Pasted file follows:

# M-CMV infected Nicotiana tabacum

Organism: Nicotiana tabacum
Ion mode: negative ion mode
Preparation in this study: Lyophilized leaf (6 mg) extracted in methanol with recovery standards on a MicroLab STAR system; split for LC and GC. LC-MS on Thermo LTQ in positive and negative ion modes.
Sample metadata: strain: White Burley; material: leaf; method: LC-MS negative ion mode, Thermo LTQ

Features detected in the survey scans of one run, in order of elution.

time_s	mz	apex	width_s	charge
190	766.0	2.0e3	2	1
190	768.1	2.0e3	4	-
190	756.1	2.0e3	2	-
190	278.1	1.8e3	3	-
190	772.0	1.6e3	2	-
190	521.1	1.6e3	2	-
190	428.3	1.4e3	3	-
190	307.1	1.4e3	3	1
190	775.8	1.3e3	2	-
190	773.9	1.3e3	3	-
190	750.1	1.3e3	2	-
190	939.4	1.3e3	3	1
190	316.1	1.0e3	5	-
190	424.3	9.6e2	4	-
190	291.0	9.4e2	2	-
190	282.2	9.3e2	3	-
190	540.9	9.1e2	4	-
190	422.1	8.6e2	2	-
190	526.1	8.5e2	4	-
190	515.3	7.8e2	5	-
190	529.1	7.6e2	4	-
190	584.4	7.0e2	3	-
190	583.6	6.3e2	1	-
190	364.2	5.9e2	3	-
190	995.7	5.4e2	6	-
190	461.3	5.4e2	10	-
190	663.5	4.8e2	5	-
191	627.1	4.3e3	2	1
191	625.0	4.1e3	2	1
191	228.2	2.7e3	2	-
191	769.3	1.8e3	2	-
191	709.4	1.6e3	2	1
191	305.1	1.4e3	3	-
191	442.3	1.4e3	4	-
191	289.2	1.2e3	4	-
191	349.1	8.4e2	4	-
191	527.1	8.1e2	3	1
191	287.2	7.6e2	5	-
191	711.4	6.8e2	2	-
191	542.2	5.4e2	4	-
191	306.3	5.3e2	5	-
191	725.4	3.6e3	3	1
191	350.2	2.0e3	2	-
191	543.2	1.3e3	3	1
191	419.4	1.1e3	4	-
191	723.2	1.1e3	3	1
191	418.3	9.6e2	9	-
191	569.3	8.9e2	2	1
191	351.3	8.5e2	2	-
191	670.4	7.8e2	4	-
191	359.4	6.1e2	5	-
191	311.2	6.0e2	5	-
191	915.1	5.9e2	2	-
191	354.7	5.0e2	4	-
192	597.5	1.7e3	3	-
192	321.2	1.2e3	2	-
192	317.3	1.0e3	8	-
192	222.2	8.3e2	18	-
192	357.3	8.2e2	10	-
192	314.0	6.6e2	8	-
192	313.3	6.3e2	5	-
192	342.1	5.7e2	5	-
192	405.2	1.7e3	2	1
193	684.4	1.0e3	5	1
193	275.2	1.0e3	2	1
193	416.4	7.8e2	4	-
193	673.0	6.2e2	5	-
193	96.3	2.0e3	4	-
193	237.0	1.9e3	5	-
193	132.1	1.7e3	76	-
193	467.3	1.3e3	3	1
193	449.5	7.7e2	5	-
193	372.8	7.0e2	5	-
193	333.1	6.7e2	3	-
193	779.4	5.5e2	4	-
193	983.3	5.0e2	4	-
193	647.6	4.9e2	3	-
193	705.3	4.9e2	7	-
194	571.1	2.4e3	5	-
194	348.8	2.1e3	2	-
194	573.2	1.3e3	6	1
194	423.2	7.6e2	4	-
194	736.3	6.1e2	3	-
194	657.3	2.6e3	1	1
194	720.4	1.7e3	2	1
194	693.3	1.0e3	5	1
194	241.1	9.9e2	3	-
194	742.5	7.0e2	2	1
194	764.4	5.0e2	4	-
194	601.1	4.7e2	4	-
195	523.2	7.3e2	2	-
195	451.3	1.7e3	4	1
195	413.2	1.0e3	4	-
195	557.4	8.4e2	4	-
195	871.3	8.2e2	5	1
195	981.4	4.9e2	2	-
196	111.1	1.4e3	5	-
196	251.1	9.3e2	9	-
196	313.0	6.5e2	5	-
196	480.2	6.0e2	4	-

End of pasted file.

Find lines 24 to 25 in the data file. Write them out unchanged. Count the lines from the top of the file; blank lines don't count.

190	540.9	9.1e2	4	-
190	422.1	8.6e2	2	-